1 Chapter One: Reflections on Teaching and Learning

Because critical pedagogy, or critical digital pedagogy, is a humanising pedagogy—seeking the human behind the screen, the human behind the bureaucracies of education, the human behind behaviourist technologies.

Teaching through the Screen and Necessity of Imagination Literacy Sean Michael Morris, December 3 2020

Workshop Learning Objectives

At the end of this workshop, participants will be able to:

  • Fostering collaboration between faculty and staff, staff and staff: Break down silos and share subject matter expertise between groups.
  • Increasing visibility of design considerations (such as web accessibility guidelines and Universal Design for Learning) from student, faculty, and designer perspectives: These can be applied in any classroom setting.
  • Exploring and implementing equitable and inclusive language in course content, including decolonizing syllabi and inviting students into the design process.
  • Providing a safe space for participants to manage ongoing development opportunities through self-assessment and reflection opportunities.
    • Classify Instructional Design work.
    • Differentiate between expertise of Faculty and Instructional Designers.
    • Analyze aspects of facilitating courses in higher education.

About this guide

This workshop guide is less about “going further” and more about “getting started.” By using (or even better, adapting and remixing) this text as the floor plan for enrichment or development, we can and ought to be critical of our work towards improving student experiences in online, on-ground, and hybrid course environments.

What Does an instructional designer do?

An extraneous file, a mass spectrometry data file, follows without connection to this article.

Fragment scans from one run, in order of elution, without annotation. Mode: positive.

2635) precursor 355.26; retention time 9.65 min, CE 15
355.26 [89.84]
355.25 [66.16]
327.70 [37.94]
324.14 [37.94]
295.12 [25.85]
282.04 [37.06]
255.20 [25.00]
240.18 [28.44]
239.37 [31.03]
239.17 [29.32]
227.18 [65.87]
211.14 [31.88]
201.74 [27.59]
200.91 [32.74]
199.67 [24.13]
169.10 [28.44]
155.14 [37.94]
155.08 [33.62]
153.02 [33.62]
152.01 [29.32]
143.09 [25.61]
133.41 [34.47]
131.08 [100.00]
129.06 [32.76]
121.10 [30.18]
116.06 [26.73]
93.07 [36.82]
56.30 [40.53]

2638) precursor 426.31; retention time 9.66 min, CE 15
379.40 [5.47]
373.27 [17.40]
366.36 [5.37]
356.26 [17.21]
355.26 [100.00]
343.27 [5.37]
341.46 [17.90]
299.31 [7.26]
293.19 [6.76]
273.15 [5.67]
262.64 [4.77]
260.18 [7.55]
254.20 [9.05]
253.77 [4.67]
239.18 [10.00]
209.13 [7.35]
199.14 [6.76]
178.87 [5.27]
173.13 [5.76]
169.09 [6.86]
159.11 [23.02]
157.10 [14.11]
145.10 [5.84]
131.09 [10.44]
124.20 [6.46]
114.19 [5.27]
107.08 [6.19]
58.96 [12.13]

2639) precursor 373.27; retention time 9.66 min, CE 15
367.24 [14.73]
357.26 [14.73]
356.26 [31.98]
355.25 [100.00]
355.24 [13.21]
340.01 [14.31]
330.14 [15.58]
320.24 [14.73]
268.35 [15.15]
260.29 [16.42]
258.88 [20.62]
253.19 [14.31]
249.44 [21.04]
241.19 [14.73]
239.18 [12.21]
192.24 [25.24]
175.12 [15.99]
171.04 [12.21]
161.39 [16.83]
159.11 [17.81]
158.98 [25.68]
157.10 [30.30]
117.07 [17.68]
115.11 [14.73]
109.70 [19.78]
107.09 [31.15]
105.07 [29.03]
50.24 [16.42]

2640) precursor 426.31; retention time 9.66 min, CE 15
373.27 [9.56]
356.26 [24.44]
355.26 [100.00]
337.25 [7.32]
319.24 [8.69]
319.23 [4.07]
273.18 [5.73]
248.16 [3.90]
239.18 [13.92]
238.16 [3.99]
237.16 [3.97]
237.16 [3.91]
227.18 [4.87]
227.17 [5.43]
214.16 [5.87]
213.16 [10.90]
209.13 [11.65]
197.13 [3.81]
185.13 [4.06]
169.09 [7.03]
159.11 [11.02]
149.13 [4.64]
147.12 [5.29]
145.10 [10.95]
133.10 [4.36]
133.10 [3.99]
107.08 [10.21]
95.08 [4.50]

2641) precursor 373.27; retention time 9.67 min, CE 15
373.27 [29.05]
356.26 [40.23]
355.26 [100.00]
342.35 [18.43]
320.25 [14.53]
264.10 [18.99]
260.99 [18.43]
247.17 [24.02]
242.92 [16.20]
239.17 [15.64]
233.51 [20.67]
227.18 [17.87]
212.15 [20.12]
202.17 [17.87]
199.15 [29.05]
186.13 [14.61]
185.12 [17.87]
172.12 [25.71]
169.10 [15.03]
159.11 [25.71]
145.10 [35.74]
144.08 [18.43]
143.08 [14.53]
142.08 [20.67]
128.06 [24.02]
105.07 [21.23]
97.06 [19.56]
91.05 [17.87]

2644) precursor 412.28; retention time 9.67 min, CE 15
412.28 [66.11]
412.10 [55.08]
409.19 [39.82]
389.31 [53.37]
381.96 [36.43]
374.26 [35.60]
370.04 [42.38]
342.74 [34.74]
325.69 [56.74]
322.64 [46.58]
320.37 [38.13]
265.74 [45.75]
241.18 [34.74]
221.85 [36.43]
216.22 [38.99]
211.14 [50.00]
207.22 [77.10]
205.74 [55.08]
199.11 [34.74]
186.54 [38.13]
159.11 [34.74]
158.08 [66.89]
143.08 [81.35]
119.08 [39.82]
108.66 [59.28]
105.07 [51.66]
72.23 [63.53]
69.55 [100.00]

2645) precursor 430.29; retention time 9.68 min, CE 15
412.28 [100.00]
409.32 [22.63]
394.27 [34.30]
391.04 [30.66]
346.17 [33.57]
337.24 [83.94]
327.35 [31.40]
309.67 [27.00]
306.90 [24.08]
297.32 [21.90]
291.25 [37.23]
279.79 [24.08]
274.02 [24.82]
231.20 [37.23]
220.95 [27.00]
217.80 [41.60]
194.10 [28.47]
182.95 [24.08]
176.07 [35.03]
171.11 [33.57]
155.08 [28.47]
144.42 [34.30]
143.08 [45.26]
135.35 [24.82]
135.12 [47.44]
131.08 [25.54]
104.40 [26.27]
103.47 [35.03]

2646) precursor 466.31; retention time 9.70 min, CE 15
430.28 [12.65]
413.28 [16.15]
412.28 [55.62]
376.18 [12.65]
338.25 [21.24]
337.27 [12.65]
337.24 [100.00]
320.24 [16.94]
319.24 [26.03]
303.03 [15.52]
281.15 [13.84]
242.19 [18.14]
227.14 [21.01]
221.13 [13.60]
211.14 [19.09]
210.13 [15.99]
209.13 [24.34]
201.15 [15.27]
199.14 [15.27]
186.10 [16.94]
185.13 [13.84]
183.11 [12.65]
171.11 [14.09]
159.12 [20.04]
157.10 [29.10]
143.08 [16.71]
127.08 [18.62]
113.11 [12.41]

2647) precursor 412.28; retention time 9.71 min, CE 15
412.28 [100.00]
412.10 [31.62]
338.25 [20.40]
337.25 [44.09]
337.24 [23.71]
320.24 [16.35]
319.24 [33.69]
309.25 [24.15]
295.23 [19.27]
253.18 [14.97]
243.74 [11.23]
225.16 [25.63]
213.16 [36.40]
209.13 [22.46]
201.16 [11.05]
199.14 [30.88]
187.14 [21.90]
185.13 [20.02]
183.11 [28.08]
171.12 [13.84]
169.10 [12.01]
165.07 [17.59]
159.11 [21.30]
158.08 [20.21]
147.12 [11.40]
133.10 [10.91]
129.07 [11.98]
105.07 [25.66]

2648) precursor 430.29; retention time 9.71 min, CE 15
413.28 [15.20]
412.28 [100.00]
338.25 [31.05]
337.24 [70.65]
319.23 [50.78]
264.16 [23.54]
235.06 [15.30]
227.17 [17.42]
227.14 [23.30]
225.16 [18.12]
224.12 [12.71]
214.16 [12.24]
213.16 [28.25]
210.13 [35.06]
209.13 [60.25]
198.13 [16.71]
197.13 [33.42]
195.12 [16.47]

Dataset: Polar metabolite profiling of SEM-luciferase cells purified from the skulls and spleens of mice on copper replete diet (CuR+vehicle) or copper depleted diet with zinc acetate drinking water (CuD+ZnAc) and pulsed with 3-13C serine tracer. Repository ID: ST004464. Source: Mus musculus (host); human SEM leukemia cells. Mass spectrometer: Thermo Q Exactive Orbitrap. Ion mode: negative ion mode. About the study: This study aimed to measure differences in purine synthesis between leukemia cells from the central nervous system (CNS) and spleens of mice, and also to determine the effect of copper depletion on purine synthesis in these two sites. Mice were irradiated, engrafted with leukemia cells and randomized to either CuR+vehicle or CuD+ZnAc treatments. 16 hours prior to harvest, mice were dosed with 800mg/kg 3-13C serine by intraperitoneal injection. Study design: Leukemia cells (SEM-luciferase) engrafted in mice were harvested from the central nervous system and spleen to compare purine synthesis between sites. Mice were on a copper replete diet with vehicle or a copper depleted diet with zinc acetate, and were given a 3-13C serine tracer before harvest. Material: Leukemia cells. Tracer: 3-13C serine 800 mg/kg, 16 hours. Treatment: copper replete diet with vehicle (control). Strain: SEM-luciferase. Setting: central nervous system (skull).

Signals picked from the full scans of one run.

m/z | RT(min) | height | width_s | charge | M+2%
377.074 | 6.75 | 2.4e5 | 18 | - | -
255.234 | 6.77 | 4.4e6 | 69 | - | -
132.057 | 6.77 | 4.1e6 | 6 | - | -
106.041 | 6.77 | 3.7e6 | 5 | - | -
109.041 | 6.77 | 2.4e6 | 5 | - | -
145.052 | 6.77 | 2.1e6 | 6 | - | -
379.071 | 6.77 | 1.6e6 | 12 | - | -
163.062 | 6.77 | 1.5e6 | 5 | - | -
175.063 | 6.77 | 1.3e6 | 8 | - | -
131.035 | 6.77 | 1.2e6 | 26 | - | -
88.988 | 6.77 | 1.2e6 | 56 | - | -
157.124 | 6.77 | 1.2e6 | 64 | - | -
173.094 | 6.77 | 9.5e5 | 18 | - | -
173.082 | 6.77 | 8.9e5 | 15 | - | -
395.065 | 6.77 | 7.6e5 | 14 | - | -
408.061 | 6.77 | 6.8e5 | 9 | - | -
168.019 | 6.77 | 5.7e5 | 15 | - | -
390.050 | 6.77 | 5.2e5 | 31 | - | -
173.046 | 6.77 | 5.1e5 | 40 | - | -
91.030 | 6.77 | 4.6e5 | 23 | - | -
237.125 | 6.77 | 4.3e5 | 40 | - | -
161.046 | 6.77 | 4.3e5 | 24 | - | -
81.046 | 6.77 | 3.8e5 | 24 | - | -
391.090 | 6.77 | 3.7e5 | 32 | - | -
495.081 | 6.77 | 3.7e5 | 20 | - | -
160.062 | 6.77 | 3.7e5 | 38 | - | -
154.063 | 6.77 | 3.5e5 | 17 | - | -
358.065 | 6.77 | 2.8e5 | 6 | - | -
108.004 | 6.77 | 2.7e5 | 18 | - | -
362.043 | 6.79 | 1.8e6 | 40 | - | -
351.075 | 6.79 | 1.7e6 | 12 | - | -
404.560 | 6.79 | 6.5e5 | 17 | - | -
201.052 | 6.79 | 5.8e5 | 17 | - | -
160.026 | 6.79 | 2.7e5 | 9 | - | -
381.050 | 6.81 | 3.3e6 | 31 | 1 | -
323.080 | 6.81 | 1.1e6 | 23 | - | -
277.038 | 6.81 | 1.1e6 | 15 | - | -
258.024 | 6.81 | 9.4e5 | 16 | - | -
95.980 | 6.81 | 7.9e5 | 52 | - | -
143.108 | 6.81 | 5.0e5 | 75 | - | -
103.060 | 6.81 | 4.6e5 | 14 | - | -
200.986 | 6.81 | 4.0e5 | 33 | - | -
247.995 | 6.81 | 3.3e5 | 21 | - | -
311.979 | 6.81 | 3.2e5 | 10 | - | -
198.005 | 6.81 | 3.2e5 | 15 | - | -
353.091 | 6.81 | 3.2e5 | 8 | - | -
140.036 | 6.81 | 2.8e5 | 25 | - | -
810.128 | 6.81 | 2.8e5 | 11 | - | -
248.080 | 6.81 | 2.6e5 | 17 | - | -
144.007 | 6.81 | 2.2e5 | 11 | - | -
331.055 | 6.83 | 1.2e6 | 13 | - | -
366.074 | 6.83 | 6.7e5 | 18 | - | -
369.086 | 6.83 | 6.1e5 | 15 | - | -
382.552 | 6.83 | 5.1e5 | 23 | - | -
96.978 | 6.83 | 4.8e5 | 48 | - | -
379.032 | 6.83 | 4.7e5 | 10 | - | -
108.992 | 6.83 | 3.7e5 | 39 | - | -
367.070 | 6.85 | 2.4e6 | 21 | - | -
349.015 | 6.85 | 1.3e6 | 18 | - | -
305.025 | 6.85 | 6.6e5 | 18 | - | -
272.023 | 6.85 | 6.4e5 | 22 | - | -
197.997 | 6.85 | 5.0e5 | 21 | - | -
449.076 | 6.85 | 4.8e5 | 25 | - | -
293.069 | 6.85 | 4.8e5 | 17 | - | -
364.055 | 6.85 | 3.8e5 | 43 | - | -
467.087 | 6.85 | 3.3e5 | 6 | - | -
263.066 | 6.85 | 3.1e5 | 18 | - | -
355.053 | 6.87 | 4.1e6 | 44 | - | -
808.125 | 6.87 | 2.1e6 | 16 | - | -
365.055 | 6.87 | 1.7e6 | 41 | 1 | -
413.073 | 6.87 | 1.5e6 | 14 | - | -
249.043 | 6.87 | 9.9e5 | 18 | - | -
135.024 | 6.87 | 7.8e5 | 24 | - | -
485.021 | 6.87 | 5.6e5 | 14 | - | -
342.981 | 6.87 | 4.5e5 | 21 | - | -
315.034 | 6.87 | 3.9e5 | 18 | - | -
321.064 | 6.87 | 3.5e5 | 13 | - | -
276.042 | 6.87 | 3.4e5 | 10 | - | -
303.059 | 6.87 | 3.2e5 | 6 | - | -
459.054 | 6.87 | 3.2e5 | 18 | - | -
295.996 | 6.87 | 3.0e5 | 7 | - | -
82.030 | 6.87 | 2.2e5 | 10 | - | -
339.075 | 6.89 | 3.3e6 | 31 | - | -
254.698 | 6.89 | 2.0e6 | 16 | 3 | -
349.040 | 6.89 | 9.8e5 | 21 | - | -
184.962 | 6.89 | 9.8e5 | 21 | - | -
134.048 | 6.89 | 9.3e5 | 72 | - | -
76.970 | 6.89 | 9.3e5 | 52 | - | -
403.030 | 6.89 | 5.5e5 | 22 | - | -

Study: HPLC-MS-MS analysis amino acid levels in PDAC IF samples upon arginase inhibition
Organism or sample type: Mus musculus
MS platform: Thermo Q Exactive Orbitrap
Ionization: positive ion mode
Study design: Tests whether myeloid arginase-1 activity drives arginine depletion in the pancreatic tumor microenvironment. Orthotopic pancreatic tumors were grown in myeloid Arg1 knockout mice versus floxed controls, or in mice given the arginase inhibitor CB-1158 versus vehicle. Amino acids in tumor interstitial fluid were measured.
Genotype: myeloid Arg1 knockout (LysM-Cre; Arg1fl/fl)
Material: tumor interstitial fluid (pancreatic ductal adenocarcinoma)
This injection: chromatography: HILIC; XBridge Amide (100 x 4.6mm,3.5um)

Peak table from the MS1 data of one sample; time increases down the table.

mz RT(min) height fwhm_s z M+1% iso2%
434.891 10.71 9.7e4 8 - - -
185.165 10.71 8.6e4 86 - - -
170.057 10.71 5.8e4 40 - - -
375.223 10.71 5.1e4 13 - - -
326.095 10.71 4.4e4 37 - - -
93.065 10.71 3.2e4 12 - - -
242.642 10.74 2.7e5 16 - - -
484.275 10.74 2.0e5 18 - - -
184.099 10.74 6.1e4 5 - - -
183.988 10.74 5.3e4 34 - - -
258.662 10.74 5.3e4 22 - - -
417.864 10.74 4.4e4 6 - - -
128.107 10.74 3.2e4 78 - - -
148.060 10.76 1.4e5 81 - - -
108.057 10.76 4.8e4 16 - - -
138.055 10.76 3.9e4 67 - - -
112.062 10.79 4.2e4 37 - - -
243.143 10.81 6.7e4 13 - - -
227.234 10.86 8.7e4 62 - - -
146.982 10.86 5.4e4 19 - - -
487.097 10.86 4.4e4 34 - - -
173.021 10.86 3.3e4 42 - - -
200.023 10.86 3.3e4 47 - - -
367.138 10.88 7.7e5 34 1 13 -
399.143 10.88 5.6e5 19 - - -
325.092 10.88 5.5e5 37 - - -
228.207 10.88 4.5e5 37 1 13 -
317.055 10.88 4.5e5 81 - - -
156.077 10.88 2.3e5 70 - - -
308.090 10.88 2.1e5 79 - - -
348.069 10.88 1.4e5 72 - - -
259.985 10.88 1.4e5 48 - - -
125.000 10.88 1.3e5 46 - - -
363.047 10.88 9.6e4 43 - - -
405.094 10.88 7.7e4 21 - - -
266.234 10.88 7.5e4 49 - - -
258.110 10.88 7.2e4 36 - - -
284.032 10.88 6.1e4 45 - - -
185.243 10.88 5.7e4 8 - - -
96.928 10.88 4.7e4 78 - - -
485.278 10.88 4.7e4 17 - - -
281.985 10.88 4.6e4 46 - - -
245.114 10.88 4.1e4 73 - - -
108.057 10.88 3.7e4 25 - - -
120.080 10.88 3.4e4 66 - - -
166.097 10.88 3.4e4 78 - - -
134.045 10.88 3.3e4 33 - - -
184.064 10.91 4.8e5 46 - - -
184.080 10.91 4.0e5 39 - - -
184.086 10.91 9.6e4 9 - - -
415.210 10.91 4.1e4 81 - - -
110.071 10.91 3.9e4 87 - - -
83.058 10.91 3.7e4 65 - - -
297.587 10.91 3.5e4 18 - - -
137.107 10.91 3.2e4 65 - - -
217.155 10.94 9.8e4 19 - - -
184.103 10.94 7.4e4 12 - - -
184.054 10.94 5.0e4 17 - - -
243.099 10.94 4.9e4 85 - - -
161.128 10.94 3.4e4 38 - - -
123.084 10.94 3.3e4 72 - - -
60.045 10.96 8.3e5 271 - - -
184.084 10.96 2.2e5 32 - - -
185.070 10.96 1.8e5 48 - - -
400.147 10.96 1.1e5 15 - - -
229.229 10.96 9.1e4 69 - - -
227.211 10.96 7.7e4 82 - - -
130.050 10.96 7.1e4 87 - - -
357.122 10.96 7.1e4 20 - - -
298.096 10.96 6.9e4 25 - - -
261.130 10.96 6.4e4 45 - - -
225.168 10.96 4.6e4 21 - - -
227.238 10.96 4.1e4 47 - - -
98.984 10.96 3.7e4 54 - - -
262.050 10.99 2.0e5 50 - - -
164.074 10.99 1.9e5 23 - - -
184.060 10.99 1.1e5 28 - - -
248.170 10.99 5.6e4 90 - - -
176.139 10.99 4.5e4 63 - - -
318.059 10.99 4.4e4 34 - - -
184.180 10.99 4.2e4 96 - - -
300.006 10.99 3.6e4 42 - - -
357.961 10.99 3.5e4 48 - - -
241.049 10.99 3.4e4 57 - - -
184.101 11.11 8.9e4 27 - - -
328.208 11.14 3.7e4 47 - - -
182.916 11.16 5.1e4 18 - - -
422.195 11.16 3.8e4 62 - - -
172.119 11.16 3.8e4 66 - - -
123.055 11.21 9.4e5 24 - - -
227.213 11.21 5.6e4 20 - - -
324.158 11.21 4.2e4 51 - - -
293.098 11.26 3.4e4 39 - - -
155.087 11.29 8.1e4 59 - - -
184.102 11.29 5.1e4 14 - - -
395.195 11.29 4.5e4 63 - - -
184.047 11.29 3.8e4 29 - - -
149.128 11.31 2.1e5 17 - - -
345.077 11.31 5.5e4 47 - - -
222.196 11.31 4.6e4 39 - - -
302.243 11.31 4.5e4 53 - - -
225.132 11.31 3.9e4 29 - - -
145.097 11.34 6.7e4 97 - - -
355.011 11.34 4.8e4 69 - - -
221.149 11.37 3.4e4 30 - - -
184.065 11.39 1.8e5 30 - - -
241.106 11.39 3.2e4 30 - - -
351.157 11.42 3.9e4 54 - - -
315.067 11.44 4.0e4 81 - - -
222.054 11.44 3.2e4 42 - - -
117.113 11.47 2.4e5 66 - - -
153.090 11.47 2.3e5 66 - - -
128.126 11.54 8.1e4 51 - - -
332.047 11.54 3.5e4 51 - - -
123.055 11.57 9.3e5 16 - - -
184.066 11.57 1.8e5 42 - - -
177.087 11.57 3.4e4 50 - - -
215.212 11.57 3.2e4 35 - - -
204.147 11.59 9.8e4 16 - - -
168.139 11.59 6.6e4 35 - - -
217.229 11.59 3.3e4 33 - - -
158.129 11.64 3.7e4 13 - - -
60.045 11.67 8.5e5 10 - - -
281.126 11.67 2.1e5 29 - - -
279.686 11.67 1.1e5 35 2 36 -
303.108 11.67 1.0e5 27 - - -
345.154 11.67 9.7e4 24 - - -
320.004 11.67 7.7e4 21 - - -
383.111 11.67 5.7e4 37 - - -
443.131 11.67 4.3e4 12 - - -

Instructional designers “systematically designing, developing and delivering instructional products and experiences, both digital and physical, in a consistent and reliable fashion” towards achieving “an efficient, effective, appealing, engaging and inspiring acquisition of knowledge.”

Instructional Design definition, via Wikipedia

What do instructional designers not do?

Instructional Designers, whose education and experiences meet at the intersection of pedagogy and technology, do not do the following:

  • Adjust or replace course dates, content, or context without collaborating with faculty. (See What Does an Instructional Designer Do, above.)
  • Grade work.
  • Fix every technological issue that faculty, staff and students may encounter in-or-out of the Learning Management System: Instructional Designers may need to connect with additional educational or information technology, student support or library services groups in order to reconcile outstanding support requests.

what does it mean to teach in 2021?

Teaching in 2021, spurned on by a pandemic that is caused serious and widespread disruption to all aspects of higher education, faculty in higher education face a range of pressing concerns to provide the best learning experience for their students. Now more than ever, faculty need to:

It is more important now than ever that faculty and instructional designers work as teams, from pre-planning on a new course build or redesign in online, on ground, or hybrid modalities and see it through until the end: Nobody is going to get through this alone.

How do we get better, together?

Faculty and instructional designers can make a great team, when both parties let their guard down. Each has a lot to bring to the table. Faculty are subject matter experts, and the main contact person for many students. Instructional Designers are experts in blending learning science with course design in Learning Management Systems. Faculty and instructional designers can work together to develop accessible courses that contain all of the information faculty need their student to absorb without being cognitively overwhelming.

When this collaboration blossoms to the larger university community and includes the institution’s library, accessibility, and information technology departments – everyone benefits. Conversely, silos serve the individual, and the student will surely not benefit.

The next section, Exercises and Activities, is devoted to hands-on experiences that take these principles and make them actionable.

“Design means to make a mark, make a plan, or problem-solve; all human beings thus participate in design.”

Design Justice: Community-Led Practices to Build the Worlds We Need (2020) Sasha Costanza-Chock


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To the extent possible under law, Bay Path University has waived all copyright and related or neighboring rights to Grow Your Own Instructional Designer Workshop Guide, except where otherwise noted.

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